It’s near impossible to be in the orbit of Gideon Mzembe and not notice his leanings to Stoicism. The Zimbabwe-born Malawian actor credits his late father David for this.
We nabbed some time with Gideon while he was at QPAC, performing in shake & stir theatre co’s sold-out return season of Animal Farm.
“Knowing what my father went through... rather than just talking about how disadvantaged he was, or how unfair the world is, he put his head down and got the job done,” Gideon says.
David was a Malawian freedom fighter who was exiled for taking a stand against the political regime of dictator Hastings Kamuzu Banda. David fled to Kenya, where he was put in jail, and upon release made his way to Australia. He was reunited a short time later with his family.
Arriving in Australia when he was eight-years-old, Gideon recalls speaking very minimal English and he and his younger brother Pacharo being the only black kids at school.
Picking up a football to fit in, Gideon fast found his step, which landed him a high school sporting scholarship, followed by a promising rugby league career with the Brisbane Broncos and Manly Sea Eagles.
The high achieving multihyphenate (actor/personal trainer/lifestyle coach to name a few) credits his brother for getting him into acting.
“I first saw Pach in a play called Antigone, and I said to him ‘I want to do what you’re doing. That’s magic.’ And he said ‘you can, you need to train’.”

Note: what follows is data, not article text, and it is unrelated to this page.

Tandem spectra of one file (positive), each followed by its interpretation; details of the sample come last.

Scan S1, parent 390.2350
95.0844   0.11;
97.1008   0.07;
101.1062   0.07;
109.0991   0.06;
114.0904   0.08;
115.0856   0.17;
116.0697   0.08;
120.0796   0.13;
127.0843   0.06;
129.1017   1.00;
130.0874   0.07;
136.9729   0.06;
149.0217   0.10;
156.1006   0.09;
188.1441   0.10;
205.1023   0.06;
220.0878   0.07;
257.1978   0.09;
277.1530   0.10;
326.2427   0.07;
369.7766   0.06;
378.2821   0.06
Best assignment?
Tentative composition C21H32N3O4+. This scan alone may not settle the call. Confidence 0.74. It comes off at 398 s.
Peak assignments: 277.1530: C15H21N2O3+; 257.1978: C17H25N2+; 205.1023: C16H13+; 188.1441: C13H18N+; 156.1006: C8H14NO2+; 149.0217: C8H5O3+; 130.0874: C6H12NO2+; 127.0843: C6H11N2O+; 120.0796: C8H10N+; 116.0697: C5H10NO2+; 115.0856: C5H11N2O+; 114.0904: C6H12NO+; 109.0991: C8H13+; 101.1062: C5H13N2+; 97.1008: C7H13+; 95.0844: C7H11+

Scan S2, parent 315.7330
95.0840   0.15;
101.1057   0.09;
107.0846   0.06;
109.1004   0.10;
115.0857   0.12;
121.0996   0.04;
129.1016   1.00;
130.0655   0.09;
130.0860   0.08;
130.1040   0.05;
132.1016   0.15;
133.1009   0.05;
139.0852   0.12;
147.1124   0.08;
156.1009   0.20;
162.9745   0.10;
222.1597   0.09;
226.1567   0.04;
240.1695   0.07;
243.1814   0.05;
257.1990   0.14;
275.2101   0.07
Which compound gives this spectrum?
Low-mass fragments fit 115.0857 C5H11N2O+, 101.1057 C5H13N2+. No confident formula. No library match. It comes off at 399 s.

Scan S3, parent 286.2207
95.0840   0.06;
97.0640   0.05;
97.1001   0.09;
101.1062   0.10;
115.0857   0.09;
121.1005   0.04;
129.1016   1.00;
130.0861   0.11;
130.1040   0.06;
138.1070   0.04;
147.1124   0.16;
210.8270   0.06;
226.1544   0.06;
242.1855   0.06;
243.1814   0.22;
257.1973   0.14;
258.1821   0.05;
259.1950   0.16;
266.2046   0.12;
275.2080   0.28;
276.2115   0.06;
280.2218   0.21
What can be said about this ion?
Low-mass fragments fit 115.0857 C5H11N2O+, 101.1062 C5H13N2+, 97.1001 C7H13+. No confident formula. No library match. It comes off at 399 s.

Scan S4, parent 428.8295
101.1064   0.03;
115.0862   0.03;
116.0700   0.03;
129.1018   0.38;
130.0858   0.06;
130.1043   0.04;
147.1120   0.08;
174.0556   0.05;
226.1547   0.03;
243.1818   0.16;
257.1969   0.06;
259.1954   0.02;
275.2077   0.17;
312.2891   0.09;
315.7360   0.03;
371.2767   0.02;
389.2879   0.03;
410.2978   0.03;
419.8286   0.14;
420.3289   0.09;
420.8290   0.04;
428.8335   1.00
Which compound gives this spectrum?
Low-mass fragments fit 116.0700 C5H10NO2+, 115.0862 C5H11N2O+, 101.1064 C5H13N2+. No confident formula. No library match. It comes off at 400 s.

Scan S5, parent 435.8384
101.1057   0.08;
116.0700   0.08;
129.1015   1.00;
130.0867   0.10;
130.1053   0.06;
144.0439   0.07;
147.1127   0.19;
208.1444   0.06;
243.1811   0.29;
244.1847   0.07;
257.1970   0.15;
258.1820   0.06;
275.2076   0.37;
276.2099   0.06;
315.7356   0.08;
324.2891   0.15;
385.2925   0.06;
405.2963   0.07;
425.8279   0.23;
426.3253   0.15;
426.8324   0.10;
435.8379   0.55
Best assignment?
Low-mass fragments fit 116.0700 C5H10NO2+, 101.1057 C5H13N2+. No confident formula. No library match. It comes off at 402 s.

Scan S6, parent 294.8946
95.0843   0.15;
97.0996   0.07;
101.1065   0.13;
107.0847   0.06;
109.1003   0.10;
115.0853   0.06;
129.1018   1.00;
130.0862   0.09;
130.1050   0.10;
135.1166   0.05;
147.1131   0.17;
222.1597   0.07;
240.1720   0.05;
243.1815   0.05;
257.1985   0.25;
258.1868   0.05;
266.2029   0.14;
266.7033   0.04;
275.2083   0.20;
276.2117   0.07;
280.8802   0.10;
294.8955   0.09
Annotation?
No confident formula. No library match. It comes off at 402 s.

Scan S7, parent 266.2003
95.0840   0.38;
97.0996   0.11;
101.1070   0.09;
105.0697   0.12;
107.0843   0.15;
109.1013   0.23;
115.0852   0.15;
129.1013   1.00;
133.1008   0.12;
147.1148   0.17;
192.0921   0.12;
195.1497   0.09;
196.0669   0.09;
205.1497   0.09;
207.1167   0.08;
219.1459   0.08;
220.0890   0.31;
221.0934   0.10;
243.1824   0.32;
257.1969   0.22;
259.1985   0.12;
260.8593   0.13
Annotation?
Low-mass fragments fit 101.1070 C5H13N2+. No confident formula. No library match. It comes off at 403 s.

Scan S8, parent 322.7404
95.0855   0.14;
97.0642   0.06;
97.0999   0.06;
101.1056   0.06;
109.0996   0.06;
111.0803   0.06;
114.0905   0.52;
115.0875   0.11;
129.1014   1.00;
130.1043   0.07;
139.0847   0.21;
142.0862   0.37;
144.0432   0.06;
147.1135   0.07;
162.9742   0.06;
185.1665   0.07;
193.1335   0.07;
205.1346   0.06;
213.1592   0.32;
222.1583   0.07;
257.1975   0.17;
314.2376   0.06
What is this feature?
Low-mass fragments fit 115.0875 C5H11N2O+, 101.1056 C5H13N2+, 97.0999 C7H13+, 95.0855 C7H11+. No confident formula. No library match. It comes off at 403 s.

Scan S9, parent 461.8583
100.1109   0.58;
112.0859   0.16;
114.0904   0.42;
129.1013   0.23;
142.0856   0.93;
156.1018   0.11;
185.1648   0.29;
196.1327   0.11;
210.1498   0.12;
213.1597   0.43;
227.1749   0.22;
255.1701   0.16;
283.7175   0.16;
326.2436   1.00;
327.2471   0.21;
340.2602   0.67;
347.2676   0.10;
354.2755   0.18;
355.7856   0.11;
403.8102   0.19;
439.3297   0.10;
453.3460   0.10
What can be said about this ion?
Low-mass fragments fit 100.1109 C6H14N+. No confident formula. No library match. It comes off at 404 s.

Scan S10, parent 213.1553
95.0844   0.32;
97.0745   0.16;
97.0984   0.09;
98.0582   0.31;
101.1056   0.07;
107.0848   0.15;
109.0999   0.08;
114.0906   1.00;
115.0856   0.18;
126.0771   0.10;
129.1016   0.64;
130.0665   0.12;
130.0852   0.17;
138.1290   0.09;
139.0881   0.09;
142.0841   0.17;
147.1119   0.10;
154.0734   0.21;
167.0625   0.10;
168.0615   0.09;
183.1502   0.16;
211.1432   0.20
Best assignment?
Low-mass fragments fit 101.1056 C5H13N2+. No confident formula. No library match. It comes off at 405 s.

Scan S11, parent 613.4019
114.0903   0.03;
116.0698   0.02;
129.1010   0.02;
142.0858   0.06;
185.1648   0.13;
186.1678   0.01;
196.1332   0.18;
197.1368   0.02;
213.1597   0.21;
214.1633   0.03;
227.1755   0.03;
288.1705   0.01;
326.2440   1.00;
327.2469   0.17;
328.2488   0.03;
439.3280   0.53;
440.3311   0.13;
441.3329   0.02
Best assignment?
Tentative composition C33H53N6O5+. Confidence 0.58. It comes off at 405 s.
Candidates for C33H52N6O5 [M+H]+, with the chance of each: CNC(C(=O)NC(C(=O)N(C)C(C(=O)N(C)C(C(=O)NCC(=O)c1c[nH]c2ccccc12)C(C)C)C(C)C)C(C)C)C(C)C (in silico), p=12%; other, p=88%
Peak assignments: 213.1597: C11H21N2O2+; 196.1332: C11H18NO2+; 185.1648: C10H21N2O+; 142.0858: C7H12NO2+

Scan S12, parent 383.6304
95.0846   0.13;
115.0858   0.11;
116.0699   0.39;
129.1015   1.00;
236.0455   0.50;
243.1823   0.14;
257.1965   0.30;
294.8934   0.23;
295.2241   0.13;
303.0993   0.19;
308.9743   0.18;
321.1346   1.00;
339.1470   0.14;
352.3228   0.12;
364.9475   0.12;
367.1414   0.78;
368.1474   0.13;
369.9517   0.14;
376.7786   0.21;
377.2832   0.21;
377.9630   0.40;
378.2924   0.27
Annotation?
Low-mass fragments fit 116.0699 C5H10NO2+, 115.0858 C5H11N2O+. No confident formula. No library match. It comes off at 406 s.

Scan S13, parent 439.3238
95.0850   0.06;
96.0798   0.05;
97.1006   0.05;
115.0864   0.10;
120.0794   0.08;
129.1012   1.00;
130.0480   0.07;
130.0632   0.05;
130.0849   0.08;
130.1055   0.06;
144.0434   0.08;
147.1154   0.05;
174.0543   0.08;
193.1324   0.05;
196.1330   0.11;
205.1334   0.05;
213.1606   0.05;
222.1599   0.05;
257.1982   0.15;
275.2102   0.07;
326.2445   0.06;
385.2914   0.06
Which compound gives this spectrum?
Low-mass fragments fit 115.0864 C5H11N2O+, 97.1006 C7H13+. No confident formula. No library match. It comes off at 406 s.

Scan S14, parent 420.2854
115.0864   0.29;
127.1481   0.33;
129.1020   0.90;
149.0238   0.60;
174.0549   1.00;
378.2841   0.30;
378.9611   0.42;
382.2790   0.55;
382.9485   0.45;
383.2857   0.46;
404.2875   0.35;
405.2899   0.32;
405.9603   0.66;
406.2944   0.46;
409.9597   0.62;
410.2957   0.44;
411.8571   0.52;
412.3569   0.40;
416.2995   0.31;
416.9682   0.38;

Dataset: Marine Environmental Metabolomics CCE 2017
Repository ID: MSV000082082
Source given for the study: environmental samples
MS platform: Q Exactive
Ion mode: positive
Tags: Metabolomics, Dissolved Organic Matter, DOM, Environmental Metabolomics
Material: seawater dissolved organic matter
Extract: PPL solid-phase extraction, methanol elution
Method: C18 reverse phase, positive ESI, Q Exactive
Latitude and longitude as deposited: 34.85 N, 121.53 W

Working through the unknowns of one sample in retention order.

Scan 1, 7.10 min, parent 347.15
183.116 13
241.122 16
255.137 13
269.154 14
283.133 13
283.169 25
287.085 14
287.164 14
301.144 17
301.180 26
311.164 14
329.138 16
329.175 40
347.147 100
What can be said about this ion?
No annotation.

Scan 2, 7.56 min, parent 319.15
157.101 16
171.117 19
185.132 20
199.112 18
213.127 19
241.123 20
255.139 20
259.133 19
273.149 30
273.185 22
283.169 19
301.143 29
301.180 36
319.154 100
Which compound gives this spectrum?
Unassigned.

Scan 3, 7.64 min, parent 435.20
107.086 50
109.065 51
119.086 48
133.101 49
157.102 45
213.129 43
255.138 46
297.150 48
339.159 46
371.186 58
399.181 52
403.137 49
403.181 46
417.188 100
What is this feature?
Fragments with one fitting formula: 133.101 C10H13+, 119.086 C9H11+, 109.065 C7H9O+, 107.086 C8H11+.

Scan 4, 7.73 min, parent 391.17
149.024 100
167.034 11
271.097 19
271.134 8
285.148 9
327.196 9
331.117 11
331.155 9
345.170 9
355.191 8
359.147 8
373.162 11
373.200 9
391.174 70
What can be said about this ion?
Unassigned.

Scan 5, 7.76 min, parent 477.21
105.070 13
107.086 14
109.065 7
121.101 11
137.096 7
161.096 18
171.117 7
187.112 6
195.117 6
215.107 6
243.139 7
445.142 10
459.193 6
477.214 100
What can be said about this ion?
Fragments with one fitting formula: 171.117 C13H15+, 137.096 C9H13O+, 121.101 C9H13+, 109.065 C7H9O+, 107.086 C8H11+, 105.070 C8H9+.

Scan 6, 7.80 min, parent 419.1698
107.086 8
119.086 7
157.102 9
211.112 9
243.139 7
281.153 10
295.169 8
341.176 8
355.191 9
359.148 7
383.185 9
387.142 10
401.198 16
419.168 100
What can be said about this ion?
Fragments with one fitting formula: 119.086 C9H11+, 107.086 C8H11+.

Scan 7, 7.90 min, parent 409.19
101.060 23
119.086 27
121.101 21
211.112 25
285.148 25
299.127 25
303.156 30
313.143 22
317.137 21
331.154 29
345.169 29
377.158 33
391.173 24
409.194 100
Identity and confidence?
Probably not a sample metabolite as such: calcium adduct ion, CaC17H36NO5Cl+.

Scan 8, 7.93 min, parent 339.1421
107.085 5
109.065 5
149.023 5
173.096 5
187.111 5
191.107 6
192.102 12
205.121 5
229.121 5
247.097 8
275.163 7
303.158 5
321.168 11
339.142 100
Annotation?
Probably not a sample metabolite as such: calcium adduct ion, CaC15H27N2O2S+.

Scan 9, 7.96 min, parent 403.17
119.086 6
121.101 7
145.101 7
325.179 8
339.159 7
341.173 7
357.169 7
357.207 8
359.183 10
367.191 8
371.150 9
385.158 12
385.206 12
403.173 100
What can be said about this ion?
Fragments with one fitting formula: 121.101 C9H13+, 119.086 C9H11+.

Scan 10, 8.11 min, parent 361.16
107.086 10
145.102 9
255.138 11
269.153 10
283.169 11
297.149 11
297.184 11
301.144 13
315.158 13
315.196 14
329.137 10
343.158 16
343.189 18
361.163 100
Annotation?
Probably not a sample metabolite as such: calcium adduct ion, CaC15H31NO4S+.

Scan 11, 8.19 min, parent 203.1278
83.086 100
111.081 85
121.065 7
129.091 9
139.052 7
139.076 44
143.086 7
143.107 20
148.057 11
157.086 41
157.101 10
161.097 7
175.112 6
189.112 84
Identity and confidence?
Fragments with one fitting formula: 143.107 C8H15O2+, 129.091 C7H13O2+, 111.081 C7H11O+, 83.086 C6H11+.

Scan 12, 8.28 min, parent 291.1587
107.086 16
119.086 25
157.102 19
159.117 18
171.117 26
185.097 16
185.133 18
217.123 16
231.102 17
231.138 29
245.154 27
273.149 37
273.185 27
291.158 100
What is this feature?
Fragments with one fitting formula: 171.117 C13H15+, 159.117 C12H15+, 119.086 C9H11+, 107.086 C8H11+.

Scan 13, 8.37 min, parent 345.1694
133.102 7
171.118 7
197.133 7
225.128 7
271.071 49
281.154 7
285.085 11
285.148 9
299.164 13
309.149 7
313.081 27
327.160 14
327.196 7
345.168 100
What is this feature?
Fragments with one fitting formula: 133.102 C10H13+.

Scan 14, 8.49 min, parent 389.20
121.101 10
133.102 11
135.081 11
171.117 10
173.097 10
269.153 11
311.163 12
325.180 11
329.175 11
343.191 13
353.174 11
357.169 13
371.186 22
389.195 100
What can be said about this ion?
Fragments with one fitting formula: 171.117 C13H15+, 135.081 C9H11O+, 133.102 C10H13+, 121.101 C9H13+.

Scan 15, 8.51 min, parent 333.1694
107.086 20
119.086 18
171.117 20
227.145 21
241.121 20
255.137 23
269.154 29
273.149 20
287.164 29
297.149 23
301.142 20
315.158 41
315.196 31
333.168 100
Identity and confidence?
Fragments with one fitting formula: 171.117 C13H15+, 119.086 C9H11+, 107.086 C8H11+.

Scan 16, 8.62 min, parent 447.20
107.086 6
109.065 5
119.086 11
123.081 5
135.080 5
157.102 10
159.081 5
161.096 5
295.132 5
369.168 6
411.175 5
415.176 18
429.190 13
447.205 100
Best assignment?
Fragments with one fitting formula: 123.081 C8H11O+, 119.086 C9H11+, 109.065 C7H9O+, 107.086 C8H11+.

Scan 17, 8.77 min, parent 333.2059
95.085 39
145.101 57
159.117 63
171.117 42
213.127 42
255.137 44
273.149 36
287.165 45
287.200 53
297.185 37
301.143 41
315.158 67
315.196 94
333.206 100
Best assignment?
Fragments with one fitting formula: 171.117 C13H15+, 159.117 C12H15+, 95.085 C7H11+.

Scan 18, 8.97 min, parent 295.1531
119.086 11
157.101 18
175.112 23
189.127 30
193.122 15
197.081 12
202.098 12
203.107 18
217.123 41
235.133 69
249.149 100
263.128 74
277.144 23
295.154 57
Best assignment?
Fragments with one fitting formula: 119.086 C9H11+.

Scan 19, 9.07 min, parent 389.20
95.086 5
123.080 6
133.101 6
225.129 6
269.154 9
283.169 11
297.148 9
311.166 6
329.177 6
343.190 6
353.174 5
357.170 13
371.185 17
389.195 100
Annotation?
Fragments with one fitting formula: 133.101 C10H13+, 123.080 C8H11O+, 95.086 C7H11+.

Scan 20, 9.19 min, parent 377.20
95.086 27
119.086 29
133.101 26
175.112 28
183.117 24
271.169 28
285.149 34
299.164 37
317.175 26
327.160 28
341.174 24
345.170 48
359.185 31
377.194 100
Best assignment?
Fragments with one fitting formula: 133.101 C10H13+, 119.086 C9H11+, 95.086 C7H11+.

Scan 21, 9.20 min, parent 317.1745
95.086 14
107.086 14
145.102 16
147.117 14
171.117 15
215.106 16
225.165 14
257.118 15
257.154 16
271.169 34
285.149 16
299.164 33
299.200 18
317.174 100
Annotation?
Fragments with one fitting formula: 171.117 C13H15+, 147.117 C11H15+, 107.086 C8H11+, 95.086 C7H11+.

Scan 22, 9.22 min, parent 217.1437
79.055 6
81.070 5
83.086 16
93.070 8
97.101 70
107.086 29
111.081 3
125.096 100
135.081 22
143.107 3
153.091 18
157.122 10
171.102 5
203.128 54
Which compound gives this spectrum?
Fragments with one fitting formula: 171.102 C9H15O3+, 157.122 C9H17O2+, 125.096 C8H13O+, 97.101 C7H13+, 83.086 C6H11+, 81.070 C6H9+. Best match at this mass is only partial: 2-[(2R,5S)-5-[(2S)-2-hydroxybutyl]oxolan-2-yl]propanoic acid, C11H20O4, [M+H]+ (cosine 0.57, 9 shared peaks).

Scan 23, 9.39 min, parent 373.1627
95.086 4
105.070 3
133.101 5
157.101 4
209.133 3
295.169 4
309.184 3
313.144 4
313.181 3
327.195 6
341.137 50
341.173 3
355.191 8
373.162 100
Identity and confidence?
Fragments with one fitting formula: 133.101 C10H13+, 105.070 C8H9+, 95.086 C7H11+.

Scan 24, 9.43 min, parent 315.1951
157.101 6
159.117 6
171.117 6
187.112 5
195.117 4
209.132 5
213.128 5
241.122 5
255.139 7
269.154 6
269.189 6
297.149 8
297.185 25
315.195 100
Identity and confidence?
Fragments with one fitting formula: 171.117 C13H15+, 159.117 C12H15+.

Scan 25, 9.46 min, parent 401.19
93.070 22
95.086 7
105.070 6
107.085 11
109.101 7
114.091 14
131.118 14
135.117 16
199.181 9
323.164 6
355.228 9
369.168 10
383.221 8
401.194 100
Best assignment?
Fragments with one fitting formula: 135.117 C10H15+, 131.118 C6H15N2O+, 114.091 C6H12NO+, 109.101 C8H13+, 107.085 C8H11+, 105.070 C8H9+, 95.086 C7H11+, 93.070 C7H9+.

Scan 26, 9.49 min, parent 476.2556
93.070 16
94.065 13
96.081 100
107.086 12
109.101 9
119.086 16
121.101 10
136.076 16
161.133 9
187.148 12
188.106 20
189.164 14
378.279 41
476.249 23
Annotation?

Gideon Mzembe in shake & stir theatre co’s Animal Farm. Photo by David Fell.
Even if there is a hint of sibling rivalry, this is a fruitful one; and when Gideon speaks of Pach, the love and respect for his brother simply radiates.
Gideon met a fork in the road, and when Pach embarked on a gruelling 3,700km run across the country to raise awareness about inequality in education, he decided to give up football.
“I was at the peak of my rugby career and I knew if I went into acting I’d have to start from the bottom. It was a difficult choice to make, but I fell in love with the arts more than football – enough to walk away.”
He went on to study at New York Film Academy, and now has stage and screen credits to his name, including La Boite Theatre Company’s acclaimed world premiere work Prize Fighter.
Gideon and Pacharo Mzembe in La Boite Theatre Company’s Prize Fighter. Photo by Dylan Evans.
The actor says he feels very fortunate to have worked with some of this country’s great theatre directors and performers.
“The arts has validated me and contributed to my sense of belonging here.”
When asked about his father’s legacy, Gideon says:
“There’s no time to tell the story of how unlucky you are when you have two legs and a heartbeat. Dad’s biggest lesson for me was: you just have to keep going.”
We pay our respects to the Aboriginal and Torres Strait Islander ancestors of this land, their spirits and their legacy. The foundations laid by these ancestors – our First Nations Peoples – gives strength, inspiration and courage to current and future generations, both Indigenous and non-Indigenous, towards creating a better Queensland.